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Comment: Re: The UK Cobol Climate Is Very Different (Score 1) 264

by Aristos Mazer (#47931395) Attached to: College Students: Want To Earn More? Take a COBOL Class

You have essentially the same attitude as the banker on ten million a year who doesn't understand why there are people who have to catch the bus to work.

I disagree. My company is an engineering firm that provides tools to other engineering firms. As such, when I visit customers, I am frequently going into engineering workplaces. The number who require suits/formal attire is vanishingly small. So I think that squizzar is correct in his (her?) attitude: no one in a tech role really has to put up with a formal dress code if they do not want to. There are plenty of jobs for engineers, at least in the USA, even in this economy, and an employer who puts a dress code up as a barrier to employment is more likely to find themselves without top-tier talent than the top-tier talent is likely to find themselves without a job. So it really is the employer who needs to change their attitude.

Comment: Re:Maybe we need an HTML tag for image/work copyri (Score 1) 81

Still wouldn't help (see my previous comment on why the HTML tag doesn't work). Embedded tags can be modified, which means they cannot be trusted to assert the rights usage of an image. I could tag one of your images as CC... that doesn't make it actually CC. You cannot know that an image is CC or any other license unless you talk to the original license holder. What you have to have is a central registry, curated by humans, where someone can upload an image and certify "this is my image" and that database is in trusted hands. It has to be a place where risk mitigation is done by identifying the real world names of the artist and registering their particular images. That's what makes the various image service groups so valuable... without them, the legwork involved in proving origin is huge.

Comment: Re:Maybe we need an HTML tag for image/work copyri (Score 1) 81

Doesn't work. Just because I tag your image as CC doesn't make it CC. You have to know the origin of an image. That means a ubiquitous search of the Internet to find the original posted source -- possibly through several contortions. That's the problem with using anything other than a curated database of images. It takes some significant leg work to prove who has the right to release a particular Internet image for licensing.

The only thing that a tag does is simplify the search engine front end for who you might possibly contact to see if they can prove they're the copyright owner.

Comment: Re:Of course (Score 1) 141

by Aristos Mazer (#47658641) Attached to: Study: Firmware Plagued By Poor Encryption and Backdoors
China embedding chips in electric kettles and using the other appliances in the home to pry into home networks on the off chance that you're someone worth hacking.

Beyond that, hacking someone's fridge is a great way to be irksome to someone you don't like -- I've come home to a failed fridge after a week-long trip and it is definitely not pretty.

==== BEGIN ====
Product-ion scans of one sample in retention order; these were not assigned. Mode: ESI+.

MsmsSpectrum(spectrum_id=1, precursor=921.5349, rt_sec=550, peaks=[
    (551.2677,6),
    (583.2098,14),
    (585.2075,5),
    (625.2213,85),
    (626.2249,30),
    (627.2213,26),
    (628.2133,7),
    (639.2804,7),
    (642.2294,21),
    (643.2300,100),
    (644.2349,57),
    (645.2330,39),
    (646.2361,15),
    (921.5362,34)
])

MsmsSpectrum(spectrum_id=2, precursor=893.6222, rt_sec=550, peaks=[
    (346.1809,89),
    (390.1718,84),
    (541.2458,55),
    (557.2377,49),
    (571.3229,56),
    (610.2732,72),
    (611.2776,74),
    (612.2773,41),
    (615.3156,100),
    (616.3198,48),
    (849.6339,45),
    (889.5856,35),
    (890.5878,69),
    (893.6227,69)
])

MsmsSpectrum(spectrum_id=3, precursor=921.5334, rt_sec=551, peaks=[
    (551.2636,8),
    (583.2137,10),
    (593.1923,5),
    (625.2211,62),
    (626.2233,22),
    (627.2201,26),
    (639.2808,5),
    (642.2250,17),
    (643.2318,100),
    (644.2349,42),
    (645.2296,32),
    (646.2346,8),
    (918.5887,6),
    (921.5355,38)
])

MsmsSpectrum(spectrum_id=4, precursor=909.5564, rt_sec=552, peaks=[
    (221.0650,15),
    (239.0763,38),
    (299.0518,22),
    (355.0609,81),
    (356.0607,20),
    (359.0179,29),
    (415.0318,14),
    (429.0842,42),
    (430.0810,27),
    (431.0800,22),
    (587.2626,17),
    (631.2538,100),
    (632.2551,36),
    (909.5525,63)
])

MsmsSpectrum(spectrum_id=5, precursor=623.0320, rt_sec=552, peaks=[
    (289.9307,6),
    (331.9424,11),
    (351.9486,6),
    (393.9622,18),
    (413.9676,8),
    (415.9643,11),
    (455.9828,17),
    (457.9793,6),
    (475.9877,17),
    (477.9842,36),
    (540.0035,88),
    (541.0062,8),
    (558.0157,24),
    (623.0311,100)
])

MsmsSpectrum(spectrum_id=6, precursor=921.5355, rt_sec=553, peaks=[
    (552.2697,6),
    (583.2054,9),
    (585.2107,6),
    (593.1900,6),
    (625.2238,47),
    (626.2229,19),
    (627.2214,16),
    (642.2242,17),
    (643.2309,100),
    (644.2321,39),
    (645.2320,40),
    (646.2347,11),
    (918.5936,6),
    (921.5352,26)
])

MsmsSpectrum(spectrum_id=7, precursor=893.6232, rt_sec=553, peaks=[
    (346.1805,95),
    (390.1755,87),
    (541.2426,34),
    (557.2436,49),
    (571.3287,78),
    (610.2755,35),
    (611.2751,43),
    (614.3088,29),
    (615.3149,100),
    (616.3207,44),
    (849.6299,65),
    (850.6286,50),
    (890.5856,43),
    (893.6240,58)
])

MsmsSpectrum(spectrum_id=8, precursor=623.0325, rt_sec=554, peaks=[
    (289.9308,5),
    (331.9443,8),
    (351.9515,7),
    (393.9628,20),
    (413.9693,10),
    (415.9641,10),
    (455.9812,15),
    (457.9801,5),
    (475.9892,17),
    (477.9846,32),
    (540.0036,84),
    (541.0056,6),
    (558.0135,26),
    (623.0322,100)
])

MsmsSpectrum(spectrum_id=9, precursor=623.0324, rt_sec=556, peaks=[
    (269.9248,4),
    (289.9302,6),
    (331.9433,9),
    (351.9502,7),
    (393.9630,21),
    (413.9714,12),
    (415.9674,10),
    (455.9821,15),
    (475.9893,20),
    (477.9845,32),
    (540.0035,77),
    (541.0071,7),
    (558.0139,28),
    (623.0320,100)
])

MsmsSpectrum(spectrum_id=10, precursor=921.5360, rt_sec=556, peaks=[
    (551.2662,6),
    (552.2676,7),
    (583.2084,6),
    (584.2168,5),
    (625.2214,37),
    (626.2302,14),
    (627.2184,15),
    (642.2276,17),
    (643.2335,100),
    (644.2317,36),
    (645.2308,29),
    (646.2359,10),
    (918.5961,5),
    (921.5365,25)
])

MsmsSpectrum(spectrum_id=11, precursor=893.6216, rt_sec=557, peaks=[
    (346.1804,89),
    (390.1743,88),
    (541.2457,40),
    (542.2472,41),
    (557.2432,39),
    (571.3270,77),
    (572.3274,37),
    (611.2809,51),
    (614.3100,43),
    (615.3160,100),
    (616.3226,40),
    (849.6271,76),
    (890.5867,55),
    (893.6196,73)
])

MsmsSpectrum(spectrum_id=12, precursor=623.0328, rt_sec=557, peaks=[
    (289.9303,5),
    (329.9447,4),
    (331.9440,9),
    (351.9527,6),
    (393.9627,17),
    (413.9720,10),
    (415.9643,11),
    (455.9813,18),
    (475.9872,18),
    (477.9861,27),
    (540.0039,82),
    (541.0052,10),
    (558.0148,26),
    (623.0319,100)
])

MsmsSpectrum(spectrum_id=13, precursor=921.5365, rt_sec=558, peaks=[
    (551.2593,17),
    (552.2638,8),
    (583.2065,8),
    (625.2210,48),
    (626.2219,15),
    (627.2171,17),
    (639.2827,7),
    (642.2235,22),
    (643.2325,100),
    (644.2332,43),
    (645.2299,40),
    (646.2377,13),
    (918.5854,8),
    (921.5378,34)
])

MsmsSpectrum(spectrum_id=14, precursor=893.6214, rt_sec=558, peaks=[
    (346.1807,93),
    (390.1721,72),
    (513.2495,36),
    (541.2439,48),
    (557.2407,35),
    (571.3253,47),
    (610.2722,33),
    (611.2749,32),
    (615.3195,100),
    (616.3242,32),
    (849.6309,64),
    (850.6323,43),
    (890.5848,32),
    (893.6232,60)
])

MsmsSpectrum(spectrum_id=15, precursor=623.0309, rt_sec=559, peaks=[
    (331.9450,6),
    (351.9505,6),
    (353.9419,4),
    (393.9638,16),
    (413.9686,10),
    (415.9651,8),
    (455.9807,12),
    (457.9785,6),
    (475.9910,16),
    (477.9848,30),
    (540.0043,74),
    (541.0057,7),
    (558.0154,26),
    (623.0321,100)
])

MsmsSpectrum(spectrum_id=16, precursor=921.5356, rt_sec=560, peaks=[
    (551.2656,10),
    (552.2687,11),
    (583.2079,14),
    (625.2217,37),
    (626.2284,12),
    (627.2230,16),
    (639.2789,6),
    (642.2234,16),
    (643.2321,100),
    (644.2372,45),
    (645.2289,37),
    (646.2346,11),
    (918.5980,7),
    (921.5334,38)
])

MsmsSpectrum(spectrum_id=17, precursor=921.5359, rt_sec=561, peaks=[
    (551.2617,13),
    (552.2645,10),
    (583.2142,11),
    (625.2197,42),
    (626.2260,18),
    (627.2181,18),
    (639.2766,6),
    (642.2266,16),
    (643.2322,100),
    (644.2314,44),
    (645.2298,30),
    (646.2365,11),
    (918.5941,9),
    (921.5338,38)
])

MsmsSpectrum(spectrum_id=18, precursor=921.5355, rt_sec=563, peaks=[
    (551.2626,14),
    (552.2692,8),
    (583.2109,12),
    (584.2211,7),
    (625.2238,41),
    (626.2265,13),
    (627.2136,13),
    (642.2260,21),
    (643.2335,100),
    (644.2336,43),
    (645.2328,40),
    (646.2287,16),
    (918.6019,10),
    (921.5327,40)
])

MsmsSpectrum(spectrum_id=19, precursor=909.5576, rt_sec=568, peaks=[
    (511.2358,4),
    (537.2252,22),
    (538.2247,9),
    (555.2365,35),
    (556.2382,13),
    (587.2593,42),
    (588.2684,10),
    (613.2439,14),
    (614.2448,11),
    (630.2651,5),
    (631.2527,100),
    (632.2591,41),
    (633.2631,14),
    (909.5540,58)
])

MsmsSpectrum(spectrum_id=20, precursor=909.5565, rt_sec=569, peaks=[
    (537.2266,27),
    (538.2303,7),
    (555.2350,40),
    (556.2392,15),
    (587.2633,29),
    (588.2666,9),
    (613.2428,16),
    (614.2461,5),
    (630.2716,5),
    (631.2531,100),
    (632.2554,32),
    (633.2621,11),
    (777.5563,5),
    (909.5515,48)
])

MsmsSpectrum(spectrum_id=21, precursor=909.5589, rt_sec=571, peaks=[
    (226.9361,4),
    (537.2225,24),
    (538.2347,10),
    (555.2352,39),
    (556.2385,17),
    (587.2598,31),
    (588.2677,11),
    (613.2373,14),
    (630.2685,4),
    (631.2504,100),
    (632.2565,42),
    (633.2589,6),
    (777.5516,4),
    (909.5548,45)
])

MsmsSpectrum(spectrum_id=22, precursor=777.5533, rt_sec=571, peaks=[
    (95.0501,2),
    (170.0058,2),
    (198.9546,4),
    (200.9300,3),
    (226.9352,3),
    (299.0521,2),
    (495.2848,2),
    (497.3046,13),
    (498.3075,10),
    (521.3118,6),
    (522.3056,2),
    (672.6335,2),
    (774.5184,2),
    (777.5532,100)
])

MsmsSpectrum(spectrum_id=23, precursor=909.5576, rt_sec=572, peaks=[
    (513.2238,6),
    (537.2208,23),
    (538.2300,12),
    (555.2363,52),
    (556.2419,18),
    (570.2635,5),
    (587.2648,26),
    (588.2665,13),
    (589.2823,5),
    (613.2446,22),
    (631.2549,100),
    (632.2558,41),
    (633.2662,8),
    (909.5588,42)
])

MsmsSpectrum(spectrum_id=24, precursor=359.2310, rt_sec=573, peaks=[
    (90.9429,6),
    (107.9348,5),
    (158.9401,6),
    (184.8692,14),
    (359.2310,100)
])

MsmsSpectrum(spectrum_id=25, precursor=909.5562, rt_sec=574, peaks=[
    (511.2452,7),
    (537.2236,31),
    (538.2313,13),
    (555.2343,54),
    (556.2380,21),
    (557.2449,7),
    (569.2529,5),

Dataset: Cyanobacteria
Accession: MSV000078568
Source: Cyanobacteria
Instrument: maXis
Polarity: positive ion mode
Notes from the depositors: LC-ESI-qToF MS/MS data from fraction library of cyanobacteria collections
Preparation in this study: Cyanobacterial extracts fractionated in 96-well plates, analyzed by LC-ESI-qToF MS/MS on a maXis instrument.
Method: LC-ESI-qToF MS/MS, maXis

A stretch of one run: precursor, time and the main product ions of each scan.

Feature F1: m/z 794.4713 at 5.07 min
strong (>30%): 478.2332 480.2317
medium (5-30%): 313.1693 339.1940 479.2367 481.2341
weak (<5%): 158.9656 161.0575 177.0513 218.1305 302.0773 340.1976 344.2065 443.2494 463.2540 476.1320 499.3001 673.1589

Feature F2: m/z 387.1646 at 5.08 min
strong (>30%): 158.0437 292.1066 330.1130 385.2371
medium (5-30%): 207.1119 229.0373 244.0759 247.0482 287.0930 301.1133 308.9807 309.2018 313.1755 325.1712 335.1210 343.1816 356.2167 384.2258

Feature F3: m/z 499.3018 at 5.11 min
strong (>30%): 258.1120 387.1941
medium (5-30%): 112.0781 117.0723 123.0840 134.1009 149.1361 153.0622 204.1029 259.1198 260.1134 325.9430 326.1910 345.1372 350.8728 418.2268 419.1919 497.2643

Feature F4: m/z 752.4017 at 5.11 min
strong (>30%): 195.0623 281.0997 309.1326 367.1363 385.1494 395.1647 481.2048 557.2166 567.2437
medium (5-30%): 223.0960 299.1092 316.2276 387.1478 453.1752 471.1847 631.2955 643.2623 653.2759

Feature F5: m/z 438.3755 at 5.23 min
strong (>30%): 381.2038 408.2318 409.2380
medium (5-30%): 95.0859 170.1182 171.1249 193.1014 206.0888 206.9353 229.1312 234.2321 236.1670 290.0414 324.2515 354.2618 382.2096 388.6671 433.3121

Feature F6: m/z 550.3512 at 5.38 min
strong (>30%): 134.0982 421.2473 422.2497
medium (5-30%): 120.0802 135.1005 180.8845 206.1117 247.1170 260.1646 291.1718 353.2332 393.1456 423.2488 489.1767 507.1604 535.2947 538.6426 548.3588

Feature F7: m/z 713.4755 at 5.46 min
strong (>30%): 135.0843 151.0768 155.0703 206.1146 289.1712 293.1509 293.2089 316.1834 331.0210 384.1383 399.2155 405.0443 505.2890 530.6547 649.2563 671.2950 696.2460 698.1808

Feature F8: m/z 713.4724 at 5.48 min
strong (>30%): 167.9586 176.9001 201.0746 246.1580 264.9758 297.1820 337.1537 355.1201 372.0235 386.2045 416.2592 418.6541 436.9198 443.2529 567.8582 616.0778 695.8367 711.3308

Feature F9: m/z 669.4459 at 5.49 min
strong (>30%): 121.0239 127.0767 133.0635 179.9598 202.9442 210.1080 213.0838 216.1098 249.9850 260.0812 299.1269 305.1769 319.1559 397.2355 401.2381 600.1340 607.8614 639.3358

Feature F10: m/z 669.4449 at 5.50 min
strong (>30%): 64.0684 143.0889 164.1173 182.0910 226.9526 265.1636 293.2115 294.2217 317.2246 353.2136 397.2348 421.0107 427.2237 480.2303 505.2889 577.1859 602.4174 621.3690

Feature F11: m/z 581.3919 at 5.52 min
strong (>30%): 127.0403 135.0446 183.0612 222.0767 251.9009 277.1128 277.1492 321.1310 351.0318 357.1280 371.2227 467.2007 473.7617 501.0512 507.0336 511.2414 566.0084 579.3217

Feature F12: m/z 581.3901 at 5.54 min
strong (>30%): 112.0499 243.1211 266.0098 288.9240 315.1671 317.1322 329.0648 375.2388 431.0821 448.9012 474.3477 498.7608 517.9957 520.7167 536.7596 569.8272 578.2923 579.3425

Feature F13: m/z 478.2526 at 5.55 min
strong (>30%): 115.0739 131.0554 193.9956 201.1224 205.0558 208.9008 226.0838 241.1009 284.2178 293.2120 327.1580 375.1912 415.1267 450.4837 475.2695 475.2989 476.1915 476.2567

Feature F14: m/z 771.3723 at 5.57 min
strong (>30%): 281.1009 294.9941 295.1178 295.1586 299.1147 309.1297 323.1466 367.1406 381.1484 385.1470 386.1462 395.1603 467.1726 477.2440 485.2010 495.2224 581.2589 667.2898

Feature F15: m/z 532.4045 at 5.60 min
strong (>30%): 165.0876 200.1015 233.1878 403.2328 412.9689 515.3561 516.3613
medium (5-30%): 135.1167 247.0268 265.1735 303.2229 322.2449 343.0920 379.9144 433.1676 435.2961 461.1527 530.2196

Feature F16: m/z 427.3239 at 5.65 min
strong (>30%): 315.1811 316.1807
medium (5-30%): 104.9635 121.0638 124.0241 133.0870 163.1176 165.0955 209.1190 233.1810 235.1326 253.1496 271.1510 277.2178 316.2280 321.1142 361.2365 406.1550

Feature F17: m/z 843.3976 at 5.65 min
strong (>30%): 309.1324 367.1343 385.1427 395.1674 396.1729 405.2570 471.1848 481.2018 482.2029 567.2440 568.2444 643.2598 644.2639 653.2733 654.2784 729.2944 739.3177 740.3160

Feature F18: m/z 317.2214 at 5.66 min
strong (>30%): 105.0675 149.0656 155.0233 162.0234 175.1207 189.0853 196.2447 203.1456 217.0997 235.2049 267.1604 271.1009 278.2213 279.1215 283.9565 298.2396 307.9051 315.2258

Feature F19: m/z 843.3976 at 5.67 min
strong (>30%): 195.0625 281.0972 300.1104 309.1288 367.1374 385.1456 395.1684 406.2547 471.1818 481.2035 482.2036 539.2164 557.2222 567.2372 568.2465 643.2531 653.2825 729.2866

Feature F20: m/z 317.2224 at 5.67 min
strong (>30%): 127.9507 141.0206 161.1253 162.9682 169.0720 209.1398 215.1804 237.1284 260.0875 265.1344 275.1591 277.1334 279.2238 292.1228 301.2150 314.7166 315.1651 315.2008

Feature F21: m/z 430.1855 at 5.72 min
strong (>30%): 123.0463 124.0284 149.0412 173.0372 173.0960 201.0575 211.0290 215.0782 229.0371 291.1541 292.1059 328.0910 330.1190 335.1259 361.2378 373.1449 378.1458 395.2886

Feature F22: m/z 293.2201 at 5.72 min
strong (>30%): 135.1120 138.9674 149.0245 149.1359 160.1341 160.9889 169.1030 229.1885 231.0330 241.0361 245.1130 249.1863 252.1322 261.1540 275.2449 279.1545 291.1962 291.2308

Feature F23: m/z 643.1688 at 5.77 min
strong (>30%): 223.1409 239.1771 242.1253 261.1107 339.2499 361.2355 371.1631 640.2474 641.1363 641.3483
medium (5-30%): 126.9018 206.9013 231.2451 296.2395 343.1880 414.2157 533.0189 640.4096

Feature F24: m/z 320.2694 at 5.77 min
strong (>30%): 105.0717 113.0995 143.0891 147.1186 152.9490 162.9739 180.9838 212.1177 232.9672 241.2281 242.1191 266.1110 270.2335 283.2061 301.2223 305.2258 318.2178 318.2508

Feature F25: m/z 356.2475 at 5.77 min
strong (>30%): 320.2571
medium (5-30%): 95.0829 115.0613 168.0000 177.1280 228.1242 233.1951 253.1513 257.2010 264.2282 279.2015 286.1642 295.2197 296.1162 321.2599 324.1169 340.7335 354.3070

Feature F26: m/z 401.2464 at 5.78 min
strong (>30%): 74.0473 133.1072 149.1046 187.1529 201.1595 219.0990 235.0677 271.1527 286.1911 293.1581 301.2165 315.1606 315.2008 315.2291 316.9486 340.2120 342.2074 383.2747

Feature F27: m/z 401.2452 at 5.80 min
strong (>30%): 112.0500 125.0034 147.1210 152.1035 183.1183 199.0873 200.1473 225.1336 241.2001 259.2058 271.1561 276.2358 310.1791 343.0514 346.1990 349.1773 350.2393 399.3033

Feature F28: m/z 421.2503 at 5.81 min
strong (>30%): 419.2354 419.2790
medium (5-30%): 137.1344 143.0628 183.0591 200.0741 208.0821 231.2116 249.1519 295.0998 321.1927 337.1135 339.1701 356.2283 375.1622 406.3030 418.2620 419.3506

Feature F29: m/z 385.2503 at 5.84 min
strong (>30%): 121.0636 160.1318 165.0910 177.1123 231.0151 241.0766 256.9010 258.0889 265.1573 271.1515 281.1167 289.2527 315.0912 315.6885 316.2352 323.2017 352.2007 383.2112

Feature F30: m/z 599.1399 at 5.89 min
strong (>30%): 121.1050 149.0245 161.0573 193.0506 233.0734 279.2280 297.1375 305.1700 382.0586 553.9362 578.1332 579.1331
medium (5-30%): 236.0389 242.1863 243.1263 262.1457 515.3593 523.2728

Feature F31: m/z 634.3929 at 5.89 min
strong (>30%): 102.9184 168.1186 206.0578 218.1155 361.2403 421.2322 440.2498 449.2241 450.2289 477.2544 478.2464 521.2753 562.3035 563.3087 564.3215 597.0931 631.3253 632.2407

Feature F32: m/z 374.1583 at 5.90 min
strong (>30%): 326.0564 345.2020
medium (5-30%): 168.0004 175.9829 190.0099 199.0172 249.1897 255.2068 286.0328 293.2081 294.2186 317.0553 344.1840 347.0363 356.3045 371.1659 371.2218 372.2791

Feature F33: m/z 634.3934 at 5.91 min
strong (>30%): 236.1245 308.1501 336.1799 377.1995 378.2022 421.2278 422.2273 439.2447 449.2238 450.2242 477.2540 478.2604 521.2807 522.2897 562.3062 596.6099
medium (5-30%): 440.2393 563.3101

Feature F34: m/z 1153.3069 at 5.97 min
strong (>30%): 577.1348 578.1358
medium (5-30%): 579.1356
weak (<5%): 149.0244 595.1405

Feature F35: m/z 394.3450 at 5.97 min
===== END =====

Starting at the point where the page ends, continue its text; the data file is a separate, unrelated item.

Comment: Re:They hate our freedom (Score 1) 404

by Aristos Mazer (#47312443) Attached to: San Francisco Bans Parking Spot Auctioning App

This app is NOT paying for information. This is paying someone to hold the spot for you until you show up -- allowing those with higher financial status to take advantage of the common resource of parking spaces instead of leaving them open to someone who happens to be in the area looking for a parking space. "I won't leave until I get enough money to make it worth my while to leave" is holding the public resource hostage.


Melbourne Uber Drivers Slapped With $1700 Fines; Service Shuts Down 255

Posted by timothy
from the permission-is-mandatory dept.
beaverdownunder (1822050) writes "Victoria Australia's Taxi Directorate has begun a crackdown on Melbourne Uber drivers, fining them $1700 each for operating a taxi service illegally, with total fines apparently equalling over $50000. In response, Uber has shut down its Melbourne service, and has refused to comment on whether its drivers will be compensated, since Uber told them they were providing a legal service. (Fined Uber drivers could take the company to the state's consumer tribunal: stay tuned!) Uber is set to meet with the Directorate next week but it is likely the demands the Directorate will place on Uber drivers, such as mandatory criminal record checks, vehicle inspections and insurance, will make the service in Melbourne unviable. Meanwhile, the New South Wales government is awaiting a report to determine if Uber drivers operating in that state are doing so illegally, warning that drivers could face substantial fines if they are found to have been operating in breach of the law. In South Australia, it doesn't even appear Uber will get off the ground — the state has made it clear that those who operate as an Uber driver will be driving without being covered by the state's mandatory insurance coverage, essentially de-registering their vehicle and making them liable for fines and license suspension."